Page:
5 Specialized School Parkent held a ceremony in the school courtyard. The rugs were hung from ropes, the chairs and tables were arranged, and the sound system set up. The student body sat and faced the school door, observing Form 11A's and 11B's procession out of school for the last time. The graduates were handed roses and placed at the front of the audience. Then an hour performance of speeches, dances, and and a boxing skit, including Iron Sardar Tyson and Mirvali Lewis highlighted the afternoon. In typical Uzbek fashion, the electricity did not work, requiring the music performances to improvised and microphones to be abandoned. But, the day was typical of any graduation ceremony, with the excitement of what's to come and the thoughtfulness of memories. Placed at the front table with the faculty, I was also a little sentimental. My first school year in Uzbekistan is complete and my first set of students is moving on. Eleven A was my favorite group, mostly because their English was at a level where we could do things in class like have debates about the best "phase" of life, answer the question "what is love?," and discuss the importance of self-esteem. With this graduation, I lose Rustam, my best English speaker. Rustam just returned from Yerevan, Armenia, where he represented Uzbekistan in the International Olympiad for Russian. He speaks Russian, English, and Uzbek rather well for a 17 year-old, especially considering his native language is Kazakh. With 11A, I also lose Maxsuma, the most articulate and clever student I teach. Maxsuma is also the best English speaking girl in the school and it was her translation ability in class that kept debates even between boys and girls. Bekzod and Saidjon will be missed as well, especially because they have the most determination. Bekzod will attempt to enter Westminster Univeristy, a branch of which is in Tashkent. Saidjon is the eldest son of Kasimjon, my counterpart, and he is the student body president. Saidjon will attend the University of World Languages to study journalism. Finally I will miss Sabohat, perhaps the worst English speaker in my 11A class. Sabohat hopes to be an Uzbek Literature teacher, and the smile she brought to class everyday was as sweet as the honey her father sells to me at a discount price. I will miss both her smile and the honey.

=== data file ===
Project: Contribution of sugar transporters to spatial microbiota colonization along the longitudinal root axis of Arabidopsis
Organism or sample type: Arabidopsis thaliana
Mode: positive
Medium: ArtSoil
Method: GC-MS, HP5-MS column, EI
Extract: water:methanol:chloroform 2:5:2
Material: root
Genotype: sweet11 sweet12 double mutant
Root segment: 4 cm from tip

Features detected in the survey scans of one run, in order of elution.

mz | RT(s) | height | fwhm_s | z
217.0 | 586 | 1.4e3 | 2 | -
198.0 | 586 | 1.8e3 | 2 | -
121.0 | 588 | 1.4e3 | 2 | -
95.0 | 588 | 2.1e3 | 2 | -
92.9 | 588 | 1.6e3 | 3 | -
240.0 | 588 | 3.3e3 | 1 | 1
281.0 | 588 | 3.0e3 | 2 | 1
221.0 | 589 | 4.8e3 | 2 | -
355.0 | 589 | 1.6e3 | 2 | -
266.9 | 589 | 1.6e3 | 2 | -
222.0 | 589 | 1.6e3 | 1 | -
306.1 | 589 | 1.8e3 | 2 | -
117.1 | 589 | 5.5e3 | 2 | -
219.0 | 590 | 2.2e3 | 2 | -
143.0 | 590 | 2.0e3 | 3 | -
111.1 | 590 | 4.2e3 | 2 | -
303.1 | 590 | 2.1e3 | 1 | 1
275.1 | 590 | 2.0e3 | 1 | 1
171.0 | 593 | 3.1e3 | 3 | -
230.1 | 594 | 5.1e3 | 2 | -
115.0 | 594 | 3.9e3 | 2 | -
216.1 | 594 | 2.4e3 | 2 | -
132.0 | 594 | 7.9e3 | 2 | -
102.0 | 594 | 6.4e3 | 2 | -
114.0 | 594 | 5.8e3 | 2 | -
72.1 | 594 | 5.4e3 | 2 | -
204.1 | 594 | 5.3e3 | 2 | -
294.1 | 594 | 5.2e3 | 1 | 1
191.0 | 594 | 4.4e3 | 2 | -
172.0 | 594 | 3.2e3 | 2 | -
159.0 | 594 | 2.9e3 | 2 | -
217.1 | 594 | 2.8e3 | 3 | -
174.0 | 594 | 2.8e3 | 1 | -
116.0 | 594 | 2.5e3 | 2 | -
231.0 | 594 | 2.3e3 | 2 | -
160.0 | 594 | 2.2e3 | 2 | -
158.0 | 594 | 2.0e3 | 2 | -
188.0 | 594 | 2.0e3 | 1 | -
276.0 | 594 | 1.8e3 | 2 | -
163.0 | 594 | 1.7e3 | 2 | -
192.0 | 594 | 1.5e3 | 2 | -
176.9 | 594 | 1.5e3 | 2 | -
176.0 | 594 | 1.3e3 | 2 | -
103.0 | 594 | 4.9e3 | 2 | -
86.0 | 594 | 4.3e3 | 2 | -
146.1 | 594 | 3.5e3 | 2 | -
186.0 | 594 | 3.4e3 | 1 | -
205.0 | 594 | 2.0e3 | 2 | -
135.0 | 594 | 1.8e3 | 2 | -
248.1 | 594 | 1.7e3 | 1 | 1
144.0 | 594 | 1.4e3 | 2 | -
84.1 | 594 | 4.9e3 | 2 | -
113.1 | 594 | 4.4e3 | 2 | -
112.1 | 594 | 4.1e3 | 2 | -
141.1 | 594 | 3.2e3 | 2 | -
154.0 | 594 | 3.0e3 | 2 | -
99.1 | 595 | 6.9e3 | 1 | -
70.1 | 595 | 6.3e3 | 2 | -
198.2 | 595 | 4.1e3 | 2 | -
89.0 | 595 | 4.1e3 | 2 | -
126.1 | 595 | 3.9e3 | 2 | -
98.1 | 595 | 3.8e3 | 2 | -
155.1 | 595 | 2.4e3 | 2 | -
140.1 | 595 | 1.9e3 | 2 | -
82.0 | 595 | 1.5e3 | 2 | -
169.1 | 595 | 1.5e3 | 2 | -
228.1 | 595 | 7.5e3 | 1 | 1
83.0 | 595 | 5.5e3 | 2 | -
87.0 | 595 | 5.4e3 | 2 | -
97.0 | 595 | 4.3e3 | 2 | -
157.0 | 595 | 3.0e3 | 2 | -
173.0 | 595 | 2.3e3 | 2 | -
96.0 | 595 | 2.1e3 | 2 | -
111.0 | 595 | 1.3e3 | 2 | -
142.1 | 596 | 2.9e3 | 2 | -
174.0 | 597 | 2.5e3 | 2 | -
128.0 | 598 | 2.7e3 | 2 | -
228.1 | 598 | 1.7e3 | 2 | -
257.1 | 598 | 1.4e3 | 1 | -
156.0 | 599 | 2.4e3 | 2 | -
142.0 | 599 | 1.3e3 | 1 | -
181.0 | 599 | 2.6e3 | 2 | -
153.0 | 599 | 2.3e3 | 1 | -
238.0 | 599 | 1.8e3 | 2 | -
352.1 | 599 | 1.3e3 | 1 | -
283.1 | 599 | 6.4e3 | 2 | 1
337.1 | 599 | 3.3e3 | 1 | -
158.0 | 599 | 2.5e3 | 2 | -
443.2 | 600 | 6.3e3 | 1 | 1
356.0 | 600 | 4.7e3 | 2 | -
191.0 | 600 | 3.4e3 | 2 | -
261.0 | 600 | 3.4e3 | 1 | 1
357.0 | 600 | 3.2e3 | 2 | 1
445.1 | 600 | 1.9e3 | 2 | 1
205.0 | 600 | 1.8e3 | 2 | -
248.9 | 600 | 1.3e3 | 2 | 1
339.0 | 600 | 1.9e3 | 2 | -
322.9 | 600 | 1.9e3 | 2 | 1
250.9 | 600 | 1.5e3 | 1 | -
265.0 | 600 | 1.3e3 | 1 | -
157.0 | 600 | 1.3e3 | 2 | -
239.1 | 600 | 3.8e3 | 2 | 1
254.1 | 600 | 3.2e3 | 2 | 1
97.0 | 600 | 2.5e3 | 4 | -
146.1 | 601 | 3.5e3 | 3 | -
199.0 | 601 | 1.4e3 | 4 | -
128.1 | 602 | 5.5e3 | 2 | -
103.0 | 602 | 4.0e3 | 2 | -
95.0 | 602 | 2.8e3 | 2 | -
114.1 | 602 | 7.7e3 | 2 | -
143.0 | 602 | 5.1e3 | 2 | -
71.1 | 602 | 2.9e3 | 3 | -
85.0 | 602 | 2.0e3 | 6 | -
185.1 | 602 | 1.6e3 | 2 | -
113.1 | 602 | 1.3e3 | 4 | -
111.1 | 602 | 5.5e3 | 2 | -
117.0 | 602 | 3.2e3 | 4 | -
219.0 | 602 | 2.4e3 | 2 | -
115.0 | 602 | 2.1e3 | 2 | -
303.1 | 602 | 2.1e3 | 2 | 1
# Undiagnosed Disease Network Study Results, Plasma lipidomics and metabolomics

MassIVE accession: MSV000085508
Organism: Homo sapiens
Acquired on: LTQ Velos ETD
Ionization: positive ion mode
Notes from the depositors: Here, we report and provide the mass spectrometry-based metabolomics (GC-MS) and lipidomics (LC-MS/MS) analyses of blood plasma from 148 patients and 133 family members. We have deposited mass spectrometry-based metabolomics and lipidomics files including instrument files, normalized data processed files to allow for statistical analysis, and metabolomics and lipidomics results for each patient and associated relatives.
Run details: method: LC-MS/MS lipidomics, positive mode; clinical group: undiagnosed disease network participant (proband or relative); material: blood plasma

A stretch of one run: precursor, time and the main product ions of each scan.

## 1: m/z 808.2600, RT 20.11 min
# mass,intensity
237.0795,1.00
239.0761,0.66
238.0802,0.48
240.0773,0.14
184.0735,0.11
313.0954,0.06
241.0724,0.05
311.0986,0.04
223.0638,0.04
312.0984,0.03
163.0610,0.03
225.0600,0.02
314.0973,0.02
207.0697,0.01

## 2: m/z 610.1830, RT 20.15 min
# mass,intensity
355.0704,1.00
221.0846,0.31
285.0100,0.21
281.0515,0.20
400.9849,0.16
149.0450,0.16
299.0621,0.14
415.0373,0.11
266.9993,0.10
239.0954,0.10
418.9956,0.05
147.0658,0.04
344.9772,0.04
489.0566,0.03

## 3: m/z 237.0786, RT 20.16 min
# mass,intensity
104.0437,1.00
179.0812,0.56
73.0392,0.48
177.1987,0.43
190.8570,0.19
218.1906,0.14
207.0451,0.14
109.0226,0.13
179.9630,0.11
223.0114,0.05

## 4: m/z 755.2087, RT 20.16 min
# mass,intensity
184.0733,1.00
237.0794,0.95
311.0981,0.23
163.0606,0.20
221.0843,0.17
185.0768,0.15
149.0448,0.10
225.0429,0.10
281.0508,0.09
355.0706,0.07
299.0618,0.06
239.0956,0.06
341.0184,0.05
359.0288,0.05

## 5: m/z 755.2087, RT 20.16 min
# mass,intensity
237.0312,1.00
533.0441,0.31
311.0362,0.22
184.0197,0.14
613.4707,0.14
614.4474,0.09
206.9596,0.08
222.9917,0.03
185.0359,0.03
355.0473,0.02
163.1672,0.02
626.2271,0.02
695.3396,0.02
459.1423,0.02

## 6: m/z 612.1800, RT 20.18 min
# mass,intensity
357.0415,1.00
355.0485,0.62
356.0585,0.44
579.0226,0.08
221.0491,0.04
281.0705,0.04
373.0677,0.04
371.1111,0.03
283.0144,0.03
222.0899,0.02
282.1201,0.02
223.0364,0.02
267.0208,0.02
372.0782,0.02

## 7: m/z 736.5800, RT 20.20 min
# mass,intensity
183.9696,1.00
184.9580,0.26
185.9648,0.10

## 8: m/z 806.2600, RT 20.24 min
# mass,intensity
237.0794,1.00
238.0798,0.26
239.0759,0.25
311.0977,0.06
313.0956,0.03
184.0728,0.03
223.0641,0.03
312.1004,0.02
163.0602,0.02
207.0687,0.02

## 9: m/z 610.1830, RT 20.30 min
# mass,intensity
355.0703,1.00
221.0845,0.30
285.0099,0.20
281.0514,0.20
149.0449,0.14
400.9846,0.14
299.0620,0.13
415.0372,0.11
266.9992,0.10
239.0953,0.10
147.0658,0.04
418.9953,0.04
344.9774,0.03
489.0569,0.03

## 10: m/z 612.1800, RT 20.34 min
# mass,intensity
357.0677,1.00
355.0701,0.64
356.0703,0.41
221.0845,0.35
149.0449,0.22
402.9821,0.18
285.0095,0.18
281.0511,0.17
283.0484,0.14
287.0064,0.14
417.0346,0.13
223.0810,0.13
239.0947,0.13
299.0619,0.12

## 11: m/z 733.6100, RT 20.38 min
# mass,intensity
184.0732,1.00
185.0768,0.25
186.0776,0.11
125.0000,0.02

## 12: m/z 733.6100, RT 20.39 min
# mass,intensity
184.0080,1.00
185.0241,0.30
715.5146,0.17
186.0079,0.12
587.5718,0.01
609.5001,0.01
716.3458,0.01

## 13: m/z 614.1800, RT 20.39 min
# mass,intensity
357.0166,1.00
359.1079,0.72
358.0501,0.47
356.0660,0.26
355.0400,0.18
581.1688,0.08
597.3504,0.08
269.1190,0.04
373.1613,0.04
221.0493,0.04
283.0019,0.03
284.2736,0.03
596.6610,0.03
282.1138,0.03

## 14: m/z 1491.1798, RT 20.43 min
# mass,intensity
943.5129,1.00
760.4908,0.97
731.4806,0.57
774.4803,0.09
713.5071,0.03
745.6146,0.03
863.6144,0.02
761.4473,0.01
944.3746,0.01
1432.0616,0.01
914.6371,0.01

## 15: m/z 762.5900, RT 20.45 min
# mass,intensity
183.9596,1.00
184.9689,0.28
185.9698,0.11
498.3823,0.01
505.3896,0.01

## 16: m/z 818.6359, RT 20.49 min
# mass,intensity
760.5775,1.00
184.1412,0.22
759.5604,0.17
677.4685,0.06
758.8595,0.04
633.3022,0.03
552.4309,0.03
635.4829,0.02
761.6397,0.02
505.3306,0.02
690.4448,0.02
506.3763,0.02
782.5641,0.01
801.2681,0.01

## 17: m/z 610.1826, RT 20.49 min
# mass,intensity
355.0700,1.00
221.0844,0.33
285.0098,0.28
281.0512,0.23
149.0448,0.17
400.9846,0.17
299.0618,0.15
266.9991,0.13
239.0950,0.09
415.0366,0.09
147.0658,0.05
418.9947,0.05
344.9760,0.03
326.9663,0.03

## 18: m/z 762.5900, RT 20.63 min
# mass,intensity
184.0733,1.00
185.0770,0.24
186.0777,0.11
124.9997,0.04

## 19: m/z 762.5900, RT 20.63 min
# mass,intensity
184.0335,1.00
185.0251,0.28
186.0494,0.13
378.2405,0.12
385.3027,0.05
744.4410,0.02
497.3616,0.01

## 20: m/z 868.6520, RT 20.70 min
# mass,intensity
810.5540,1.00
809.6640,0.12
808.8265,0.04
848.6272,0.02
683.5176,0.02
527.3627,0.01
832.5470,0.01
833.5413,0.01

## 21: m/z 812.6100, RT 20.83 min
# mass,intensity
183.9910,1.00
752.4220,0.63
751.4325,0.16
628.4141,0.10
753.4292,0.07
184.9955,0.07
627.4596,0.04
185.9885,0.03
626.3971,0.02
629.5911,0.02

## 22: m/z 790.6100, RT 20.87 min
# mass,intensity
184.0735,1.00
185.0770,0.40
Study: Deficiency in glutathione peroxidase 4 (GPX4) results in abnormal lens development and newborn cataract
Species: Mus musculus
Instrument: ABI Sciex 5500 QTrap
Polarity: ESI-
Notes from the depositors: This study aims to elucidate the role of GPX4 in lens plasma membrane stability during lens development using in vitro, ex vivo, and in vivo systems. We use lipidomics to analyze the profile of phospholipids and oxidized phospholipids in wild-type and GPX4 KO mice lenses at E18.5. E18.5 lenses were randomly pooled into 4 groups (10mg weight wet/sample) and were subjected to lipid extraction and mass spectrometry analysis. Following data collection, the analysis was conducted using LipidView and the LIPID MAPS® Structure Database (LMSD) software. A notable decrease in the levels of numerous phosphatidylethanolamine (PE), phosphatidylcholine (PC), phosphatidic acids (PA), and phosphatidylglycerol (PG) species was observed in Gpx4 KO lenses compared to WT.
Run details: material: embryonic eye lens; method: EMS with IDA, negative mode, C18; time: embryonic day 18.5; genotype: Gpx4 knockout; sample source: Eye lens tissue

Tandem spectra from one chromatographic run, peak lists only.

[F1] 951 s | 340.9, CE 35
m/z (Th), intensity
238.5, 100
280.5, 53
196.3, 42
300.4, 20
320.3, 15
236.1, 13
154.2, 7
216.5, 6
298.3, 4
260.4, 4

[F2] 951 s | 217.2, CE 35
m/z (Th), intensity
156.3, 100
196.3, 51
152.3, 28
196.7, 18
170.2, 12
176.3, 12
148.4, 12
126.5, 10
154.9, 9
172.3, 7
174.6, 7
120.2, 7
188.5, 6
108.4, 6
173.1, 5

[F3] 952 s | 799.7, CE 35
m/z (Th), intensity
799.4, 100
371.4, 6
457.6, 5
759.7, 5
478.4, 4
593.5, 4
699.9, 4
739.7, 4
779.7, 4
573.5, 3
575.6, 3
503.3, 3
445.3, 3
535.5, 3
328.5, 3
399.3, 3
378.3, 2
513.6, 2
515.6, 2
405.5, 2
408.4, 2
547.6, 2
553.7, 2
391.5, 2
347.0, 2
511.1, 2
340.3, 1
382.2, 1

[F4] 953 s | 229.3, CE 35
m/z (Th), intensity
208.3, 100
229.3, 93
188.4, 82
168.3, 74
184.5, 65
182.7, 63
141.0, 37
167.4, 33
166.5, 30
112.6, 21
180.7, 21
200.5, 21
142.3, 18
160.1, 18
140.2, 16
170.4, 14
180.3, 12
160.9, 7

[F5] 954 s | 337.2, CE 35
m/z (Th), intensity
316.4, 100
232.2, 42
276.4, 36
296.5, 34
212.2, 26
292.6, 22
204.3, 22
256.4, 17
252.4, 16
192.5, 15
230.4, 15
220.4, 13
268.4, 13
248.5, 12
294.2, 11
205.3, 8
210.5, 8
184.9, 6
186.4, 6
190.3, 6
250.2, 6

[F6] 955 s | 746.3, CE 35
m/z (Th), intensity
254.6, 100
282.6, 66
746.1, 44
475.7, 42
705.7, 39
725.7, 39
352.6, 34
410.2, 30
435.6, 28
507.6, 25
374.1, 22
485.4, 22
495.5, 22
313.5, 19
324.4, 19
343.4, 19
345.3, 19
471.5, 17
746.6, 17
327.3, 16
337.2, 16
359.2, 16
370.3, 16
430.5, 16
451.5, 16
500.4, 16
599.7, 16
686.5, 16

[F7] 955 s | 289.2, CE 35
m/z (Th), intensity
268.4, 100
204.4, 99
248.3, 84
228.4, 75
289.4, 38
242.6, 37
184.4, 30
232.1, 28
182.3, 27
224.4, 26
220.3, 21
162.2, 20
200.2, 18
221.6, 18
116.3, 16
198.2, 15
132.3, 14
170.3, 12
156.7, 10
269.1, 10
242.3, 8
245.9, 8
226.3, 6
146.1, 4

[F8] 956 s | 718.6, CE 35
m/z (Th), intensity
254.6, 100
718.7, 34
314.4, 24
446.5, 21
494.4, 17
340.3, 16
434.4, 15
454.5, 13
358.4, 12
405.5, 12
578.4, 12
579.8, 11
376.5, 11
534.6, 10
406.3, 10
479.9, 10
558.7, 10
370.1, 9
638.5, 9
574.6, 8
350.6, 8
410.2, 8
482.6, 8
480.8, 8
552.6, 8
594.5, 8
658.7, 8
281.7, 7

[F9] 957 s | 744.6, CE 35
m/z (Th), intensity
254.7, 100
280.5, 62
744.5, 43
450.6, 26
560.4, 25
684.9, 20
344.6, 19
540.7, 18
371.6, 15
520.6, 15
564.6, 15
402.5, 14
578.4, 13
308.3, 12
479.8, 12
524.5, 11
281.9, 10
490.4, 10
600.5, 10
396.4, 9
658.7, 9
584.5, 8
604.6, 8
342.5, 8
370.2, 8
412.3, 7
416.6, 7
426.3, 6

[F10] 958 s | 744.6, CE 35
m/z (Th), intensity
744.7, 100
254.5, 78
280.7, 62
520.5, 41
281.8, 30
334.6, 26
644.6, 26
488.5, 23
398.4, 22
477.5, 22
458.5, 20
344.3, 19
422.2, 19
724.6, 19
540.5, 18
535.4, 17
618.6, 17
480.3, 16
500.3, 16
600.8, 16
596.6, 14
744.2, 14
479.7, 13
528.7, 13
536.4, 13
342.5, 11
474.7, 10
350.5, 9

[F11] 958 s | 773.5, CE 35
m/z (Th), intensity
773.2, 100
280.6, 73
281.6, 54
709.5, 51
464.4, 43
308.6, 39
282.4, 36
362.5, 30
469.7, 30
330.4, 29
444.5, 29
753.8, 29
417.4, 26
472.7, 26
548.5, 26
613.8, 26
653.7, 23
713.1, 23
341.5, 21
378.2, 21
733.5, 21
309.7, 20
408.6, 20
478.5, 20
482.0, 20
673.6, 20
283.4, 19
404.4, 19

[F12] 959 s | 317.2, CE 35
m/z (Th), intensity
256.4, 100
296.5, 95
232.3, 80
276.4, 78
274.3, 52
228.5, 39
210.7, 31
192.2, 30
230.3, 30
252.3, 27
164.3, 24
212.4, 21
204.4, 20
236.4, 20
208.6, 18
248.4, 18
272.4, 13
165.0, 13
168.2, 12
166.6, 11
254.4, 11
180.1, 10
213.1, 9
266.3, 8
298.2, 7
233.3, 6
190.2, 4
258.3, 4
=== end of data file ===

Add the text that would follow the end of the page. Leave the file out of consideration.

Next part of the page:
I take it as a sure sign of success that I will miss these students. I assume my pride for them and admiration for their intellect and resilience means that I like the work I do. That makes the tough days here, with the petty inconveniences and periods of lonliness, worth it. Congrats 5SSP Class of 2003!